Shepherding is hard work. There is no question of Bo Peep and her snowy white flock. Caring for actual sheep requires a great deal of stoop labor. It requires from the nomadic shepherds of Jesus’ time and place miles of walking in hard places. It requires endurance and the kind of physical hardness that comes from strenuous labor over many years. Some of the most physically demanding aspects of this labor require at the same time great patience and tenderness — the thing that chiefly makes a successful shepherd is the ability to midwife the birth of lambs, occasionally assisting in difficult births. But the real art is making sure that the newly birthed lambs eat — getting mother’s milk within the first 24 hours is the difference between life and death for a lamb. Some lambs drink very easily and naturally on their own. Some are too weak to eat and they can be helped — a little milk can be forced upon them even if they will not eat themselves. The most difficult are those called stiff-necked lambs, who will not eat and are strong enough to struggle against the shepherd who attempts to bring them to the milk. These also can be helped, but only with sacrificial perseverance and the greatest patience. St. Augustine says that the clergy must hold the faithful to the bosom of the Church.
And of course the whole life-saving business is a wet, bloody and dirty business which requires getting on our knees. It has about it the humility of Christ — His getting dirty for our sake — His perseverance in love even unto the death of the Cross. Just so this is a ministry and a sacramental ministry of life — the life the Good Shepherd has come to bring us, and that abundantly.
Now we come to an awesome moment this night — it is an awesome moment when in marriage a man and woman promise themselves to each other til death do them part, and make this promise for Christ’s sake. It is an awesome thing when a person after much training, preparation and prayer, makes an irrevocable commitment to Christ in the service of His people — and promises to be faithful unto death. Here the shadow of the Cross falls and here the rays of the Resurrection begin to shine forth — Here like Baptism there is a dying and rising with Christ, the putting away of an old life forever and the entry into a new life, the life of a priest in God’s Church, which is a til death do us part kind of life. Here God acts through the laying on of hands on behalf of His people and for the sake of a lost world.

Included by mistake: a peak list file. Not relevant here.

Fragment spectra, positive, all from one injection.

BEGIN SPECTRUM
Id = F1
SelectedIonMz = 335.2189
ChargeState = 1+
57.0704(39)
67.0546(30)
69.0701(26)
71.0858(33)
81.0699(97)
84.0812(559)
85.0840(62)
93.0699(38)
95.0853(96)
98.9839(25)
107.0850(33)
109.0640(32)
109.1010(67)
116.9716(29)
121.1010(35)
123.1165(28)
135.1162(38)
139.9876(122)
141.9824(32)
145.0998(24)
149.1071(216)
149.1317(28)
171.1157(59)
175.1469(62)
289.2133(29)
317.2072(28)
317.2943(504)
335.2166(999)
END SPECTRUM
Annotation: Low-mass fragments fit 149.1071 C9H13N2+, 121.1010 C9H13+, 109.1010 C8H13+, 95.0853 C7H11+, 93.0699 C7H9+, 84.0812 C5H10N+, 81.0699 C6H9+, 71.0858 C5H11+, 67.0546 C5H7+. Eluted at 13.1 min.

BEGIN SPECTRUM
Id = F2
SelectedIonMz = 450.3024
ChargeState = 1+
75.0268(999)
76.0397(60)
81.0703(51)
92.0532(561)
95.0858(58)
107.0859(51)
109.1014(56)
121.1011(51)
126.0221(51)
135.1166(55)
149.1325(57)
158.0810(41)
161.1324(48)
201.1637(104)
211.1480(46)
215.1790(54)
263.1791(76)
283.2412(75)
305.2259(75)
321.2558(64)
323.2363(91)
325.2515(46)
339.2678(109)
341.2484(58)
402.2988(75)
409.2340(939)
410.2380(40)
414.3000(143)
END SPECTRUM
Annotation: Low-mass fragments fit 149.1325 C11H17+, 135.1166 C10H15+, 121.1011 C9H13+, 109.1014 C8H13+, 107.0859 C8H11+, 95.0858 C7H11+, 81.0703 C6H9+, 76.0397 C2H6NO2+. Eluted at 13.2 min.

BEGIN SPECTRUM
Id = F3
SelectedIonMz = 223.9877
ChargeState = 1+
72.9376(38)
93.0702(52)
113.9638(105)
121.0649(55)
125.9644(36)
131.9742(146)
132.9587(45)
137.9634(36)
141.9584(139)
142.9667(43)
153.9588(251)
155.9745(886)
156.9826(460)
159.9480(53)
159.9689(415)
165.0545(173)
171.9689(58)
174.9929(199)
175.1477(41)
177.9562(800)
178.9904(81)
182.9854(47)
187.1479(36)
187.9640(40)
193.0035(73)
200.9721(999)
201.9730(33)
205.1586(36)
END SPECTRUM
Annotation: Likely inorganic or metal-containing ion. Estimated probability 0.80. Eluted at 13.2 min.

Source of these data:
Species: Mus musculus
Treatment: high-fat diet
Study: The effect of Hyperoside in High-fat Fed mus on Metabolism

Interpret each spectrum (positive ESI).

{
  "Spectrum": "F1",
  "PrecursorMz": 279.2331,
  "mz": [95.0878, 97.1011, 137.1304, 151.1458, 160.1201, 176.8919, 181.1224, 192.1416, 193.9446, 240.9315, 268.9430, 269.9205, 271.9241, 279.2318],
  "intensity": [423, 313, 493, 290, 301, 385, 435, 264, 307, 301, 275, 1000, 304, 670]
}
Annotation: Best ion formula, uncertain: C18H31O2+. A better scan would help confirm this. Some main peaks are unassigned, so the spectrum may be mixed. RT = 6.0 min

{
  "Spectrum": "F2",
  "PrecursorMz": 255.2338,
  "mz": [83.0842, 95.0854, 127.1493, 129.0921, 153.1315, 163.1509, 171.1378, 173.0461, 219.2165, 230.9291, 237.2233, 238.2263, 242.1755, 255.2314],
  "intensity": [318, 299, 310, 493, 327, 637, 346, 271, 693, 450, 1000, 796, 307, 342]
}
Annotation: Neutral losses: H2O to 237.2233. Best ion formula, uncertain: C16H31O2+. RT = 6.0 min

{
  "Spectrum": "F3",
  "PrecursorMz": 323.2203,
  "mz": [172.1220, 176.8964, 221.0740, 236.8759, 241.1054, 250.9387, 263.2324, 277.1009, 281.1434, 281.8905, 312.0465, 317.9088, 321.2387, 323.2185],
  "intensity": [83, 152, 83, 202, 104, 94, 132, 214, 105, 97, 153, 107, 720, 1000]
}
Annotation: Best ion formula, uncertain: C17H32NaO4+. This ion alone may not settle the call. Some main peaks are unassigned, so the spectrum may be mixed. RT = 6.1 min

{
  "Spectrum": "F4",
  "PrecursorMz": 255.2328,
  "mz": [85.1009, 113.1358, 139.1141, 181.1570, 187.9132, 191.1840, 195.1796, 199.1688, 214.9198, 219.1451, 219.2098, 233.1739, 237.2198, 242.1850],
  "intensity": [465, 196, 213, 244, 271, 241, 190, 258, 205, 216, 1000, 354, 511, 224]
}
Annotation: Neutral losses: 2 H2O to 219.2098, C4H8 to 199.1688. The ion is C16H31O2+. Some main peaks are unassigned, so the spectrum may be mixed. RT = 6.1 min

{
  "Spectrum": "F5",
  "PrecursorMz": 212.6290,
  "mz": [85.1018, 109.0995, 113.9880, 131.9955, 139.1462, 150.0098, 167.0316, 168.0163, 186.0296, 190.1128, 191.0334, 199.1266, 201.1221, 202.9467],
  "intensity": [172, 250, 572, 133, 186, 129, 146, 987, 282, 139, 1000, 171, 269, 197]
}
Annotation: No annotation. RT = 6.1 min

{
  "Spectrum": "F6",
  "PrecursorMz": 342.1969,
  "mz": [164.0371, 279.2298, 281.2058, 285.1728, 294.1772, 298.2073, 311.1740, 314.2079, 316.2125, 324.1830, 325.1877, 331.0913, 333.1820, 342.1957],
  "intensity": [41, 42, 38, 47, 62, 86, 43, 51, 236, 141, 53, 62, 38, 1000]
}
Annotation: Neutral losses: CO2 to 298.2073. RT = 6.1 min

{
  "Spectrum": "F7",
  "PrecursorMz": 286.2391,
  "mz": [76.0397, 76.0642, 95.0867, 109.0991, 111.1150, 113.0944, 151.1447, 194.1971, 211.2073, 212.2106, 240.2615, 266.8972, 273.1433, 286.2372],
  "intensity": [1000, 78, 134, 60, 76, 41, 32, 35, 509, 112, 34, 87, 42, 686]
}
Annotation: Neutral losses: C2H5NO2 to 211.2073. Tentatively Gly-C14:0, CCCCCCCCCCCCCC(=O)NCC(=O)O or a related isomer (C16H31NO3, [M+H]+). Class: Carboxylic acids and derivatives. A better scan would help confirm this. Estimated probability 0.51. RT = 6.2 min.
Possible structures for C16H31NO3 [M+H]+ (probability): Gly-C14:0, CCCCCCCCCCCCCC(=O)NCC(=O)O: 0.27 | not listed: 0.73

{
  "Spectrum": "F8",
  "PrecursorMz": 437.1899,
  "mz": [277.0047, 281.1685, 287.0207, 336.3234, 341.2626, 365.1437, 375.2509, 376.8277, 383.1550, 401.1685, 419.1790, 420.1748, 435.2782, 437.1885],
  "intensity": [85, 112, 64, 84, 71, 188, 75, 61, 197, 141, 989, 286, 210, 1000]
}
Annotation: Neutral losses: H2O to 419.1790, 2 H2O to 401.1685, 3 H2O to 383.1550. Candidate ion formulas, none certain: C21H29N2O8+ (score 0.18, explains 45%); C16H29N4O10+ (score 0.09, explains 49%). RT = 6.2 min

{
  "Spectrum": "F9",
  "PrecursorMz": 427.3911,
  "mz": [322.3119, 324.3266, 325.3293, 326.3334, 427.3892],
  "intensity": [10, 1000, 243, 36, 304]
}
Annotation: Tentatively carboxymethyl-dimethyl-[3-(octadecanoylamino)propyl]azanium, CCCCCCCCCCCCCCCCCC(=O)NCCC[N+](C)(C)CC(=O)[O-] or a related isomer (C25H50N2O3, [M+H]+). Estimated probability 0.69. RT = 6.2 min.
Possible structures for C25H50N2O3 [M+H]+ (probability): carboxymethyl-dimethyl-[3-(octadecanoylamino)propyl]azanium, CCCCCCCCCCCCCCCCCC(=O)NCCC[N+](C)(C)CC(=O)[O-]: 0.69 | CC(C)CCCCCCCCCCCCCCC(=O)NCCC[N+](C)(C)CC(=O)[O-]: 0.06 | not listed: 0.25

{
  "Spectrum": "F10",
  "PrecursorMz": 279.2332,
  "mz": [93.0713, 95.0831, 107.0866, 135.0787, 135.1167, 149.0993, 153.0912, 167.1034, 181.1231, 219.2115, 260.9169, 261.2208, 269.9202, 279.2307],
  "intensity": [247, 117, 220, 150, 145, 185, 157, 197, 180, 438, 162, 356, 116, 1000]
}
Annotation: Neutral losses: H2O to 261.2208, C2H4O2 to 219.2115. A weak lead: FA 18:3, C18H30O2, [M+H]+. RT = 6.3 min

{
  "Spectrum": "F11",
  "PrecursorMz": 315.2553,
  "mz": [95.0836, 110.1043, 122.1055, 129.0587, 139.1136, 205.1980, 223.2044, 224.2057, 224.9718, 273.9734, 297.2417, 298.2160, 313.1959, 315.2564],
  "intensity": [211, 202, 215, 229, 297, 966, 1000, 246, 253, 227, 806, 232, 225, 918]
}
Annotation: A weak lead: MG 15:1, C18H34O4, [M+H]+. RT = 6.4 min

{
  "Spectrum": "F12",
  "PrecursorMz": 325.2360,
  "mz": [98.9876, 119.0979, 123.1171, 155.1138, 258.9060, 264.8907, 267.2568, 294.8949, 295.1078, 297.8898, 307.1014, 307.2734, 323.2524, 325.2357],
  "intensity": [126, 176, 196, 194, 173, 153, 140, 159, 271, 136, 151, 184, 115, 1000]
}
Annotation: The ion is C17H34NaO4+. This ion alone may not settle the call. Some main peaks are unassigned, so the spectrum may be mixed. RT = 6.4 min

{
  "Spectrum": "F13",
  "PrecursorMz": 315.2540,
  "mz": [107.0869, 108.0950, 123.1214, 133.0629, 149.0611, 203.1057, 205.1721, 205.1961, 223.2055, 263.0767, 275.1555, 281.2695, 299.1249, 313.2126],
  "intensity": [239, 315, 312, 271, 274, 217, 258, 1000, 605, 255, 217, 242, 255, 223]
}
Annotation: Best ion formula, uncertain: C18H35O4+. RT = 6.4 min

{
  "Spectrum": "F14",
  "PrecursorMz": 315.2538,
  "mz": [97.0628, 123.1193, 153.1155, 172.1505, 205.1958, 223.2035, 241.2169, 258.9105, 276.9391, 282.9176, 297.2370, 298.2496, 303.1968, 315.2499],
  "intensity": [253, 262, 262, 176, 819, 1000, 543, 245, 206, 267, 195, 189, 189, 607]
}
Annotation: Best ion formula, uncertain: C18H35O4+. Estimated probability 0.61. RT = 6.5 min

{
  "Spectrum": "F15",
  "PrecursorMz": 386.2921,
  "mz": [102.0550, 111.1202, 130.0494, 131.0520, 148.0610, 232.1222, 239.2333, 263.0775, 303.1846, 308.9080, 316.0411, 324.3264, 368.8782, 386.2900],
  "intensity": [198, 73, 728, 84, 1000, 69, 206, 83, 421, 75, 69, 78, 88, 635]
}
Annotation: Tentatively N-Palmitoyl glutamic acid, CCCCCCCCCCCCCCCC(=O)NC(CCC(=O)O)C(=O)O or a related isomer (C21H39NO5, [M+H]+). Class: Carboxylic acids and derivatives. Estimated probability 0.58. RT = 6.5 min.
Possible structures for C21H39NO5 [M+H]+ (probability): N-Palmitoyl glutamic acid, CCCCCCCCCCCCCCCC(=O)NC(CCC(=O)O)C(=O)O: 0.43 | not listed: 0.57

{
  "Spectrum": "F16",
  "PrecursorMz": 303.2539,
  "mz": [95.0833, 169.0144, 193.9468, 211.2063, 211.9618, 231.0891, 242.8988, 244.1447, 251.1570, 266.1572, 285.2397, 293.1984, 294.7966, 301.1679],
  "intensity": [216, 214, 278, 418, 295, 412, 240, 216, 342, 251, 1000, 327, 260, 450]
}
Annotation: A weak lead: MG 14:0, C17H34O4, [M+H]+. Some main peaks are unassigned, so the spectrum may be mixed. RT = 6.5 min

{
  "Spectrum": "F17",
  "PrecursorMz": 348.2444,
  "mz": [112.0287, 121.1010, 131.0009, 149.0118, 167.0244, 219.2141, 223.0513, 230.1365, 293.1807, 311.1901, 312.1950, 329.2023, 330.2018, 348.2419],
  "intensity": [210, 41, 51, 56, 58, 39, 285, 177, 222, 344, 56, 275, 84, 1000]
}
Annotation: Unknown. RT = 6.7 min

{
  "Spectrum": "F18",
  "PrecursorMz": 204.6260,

It is no dis-service to the Baptized that a man should commit himself irrevocably to the ministry of making the Baptized life possible for given individuals in a given time and place and so be a walking sacrament of the Good Shepherd who calls each sheep by name and promises to lead them through the valley of the shadow of death and into green pastures.
William, here is my prayer for you and for those among us who are thinking of irrevocable promises we have made to God and which God has made to us.
I pray that you will be unashamed to confess Jesus Christ crucified and risen from the dead, and to give an account of the faith that is in you.
I pray that you will be unashamed of the fact of your ordination — of the fact that you are the priest of Jesus Christ and a walking sacrament of the Good Shepherd.
I pray that God will give you the greatest possible congruence between your life and the persevering love of Christ calling and gathering, feeding and guiding home His people, of which your life is to be henceforth an effective sign.
I pray that you will respond in faith and faithfully to this thing God is doing in your ordination.
I pray that many will be touched with the Good Shepherd’s sacrificial love through this effectual sign.
I pray these things in Christ’s name, in the name of the One who said, “As the Father has sent me, even so I send you.”